This is really unfortunate. eMusic used to be a great
example of how treating customers right and with respect and trust could win over more customers -- but in the last month or so, it seems like the company is throwing all that out the window and pissing off customers left and right. Beyond the big price increase
at the same time as signing its first major record label (bad PR to announce both together), the company has censored critics
the feature that let you redownload songs you'd purchased before, at your convenience. However, now we're hearing that there were a bunch of other features that were removed as well. An anonymous reader notes:
"July 1 was the first day in the Sony era over at eMusic. Despite published interviews with eMusic executives, FAQs on the eMusic web site and messages from eMusic employees on the eMusic forums attempting to clarify the new pricing structure, there were quite a few surprises. Some of the changes I've noticed (or read about in the forums) include:
IMO, the fact that eMusic did such a poor job communicating these
important changes suggests that they deliberately withheld (or downplayed) this information, possibly to keep from fueling the outrage generated from last month's Sony/pricing announcement."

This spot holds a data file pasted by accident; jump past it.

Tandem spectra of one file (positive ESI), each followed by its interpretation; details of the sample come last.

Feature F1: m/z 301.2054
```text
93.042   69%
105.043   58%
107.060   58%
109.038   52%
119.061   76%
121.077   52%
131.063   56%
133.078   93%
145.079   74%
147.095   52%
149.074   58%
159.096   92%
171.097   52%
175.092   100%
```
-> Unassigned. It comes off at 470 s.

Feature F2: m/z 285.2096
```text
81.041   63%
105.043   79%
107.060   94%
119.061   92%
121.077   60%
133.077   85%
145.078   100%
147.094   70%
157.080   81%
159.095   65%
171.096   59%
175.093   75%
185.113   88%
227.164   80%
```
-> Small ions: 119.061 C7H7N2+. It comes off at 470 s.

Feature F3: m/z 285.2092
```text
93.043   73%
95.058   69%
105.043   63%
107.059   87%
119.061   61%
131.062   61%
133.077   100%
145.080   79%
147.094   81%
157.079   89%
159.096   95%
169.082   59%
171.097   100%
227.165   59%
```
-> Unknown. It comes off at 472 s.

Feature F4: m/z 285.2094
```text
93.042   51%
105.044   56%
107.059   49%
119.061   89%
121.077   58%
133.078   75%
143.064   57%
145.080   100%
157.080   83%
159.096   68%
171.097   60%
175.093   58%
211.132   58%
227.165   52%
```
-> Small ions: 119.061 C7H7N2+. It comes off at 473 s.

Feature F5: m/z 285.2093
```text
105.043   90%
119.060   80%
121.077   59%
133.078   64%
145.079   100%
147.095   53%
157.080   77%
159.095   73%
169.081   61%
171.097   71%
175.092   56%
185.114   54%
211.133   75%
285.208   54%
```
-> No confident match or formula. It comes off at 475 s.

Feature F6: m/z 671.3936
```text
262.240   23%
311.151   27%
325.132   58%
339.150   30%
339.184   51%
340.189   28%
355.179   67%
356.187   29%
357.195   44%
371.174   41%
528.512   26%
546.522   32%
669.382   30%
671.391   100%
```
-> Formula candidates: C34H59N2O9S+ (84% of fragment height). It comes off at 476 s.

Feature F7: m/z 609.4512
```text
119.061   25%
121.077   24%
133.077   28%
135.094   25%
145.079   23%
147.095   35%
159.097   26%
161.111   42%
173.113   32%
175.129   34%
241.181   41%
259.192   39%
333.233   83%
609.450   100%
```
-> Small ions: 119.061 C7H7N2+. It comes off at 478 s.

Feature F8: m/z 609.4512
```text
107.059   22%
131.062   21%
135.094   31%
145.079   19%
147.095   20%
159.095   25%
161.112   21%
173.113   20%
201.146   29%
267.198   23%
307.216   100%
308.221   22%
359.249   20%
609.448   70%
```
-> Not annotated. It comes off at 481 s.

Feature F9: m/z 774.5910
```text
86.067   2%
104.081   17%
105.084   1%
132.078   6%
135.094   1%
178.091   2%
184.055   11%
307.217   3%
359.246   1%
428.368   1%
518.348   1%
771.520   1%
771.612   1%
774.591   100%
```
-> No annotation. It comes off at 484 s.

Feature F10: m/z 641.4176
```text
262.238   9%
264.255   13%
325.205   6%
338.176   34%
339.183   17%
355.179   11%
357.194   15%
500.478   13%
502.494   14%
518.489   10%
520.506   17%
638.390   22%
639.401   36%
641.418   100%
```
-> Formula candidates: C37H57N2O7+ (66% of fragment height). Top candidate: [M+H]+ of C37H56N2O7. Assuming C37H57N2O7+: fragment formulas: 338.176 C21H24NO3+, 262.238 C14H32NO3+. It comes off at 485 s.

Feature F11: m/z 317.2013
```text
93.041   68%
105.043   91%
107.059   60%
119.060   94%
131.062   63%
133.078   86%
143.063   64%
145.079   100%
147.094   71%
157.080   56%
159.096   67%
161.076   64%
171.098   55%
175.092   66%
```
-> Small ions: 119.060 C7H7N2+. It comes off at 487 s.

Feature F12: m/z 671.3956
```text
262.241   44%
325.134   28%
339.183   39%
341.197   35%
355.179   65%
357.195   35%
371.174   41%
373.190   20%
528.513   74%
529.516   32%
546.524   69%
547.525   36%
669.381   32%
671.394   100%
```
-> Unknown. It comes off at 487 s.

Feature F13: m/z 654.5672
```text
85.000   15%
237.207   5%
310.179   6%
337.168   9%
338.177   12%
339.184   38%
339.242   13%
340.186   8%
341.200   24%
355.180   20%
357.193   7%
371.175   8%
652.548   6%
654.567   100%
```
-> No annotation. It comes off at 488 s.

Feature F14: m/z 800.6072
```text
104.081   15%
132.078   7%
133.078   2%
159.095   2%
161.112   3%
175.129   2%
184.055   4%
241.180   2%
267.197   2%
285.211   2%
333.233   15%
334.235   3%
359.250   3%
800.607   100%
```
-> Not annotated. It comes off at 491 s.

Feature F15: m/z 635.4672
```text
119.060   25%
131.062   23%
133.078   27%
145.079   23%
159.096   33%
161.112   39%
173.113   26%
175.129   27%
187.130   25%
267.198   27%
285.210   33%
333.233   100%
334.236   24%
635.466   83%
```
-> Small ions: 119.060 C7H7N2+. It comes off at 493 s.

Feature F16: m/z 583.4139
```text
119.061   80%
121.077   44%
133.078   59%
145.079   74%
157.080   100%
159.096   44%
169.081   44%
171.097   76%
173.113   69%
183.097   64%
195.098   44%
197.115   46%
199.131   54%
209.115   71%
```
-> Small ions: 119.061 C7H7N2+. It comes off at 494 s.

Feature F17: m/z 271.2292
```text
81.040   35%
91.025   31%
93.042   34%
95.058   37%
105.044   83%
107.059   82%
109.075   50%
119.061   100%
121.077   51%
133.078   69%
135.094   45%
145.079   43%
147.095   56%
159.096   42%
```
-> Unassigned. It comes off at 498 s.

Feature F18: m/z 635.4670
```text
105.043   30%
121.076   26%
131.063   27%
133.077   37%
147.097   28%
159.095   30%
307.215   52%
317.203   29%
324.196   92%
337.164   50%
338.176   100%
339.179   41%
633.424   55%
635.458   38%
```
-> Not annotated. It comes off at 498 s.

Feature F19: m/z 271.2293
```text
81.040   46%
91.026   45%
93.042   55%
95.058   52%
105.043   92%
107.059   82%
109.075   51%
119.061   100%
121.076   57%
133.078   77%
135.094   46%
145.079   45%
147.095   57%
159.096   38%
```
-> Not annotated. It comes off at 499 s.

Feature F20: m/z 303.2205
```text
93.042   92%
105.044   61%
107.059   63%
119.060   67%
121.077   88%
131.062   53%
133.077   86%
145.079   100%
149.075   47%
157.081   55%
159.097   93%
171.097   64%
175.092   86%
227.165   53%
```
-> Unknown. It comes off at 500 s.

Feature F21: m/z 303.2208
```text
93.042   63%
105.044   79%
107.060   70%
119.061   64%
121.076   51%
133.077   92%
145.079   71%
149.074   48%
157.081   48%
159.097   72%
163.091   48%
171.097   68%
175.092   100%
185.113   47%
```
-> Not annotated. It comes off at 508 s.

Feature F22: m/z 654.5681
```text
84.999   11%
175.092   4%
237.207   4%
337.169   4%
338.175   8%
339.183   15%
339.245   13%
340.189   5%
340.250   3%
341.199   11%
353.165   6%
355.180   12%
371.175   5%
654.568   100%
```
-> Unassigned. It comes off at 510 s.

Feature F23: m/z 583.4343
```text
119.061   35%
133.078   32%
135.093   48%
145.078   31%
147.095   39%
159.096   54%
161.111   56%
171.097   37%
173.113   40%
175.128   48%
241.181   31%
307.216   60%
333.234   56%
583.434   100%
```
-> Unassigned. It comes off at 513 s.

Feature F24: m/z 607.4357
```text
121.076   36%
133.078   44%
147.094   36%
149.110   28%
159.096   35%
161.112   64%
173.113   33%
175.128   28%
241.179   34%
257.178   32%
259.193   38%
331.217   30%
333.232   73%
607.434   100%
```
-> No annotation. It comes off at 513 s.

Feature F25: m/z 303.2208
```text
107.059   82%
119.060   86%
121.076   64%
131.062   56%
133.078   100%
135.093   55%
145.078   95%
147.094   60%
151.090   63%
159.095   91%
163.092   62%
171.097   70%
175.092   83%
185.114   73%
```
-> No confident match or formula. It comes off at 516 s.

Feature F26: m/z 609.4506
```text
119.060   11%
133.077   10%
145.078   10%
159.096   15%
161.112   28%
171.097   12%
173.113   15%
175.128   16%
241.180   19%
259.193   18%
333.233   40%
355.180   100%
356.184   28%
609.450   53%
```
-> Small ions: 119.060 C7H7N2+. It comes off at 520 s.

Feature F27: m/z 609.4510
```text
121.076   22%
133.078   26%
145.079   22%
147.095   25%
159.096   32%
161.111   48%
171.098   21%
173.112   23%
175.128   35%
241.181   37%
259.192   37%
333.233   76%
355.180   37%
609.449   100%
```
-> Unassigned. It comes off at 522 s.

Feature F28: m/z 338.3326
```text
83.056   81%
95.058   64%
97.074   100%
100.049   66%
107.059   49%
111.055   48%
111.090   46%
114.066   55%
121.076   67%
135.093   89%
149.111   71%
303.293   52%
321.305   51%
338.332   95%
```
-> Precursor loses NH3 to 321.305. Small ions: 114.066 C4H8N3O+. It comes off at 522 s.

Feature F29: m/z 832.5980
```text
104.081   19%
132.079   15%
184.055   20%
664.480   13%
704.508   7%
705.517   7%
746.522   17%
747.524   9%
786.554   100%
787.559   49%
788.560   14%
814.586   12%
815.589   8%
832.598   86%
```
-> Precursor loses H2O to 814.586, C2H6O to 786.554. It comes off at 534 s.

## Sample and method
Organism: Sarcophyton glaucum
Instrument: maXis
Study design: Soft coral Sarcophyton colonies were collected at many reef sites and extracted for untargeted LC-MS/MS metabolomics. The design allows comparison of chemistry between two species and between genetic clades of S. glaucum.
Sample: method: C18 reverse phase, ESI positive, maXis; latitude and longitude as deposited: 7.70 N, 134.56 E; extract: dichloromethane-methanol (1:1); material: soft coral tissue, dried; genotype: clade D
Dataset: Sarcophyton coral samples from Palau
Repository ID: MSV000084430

- Certain tracks can only be downloaded with "paid" credits, not the free credits eMusic hands out for trial memberships.
- Individual track downloads disabled for tracks longer than 10 minutes - you must download the entire album
- Certain (popular) sub-10-minute tracks disabled for individual download
- No downloading individual discs in multi-disc sets
- Most new albums use 12-credit album pricing (very few reports of 6 or 9 credit album pricing)
- Many (a significant portion in the classical section at least) albums with fewer than 12 tracks cost 12 credits
- Many albums previously available on eMusic have been re-priced (in some cases, tracks available for 1 credit on June 30 now require 12 credits)
This seems like an increasing disaster. Hopefully some of these changes are mistakes, rather than permanent. But the way this whole situation has been handled is going to make a terrific case study in how not to do PR. eMusic has turned from a company that customers really loved into one that many seem to hate... and it's happened in an incredibly short time frame. That's really unfortunate.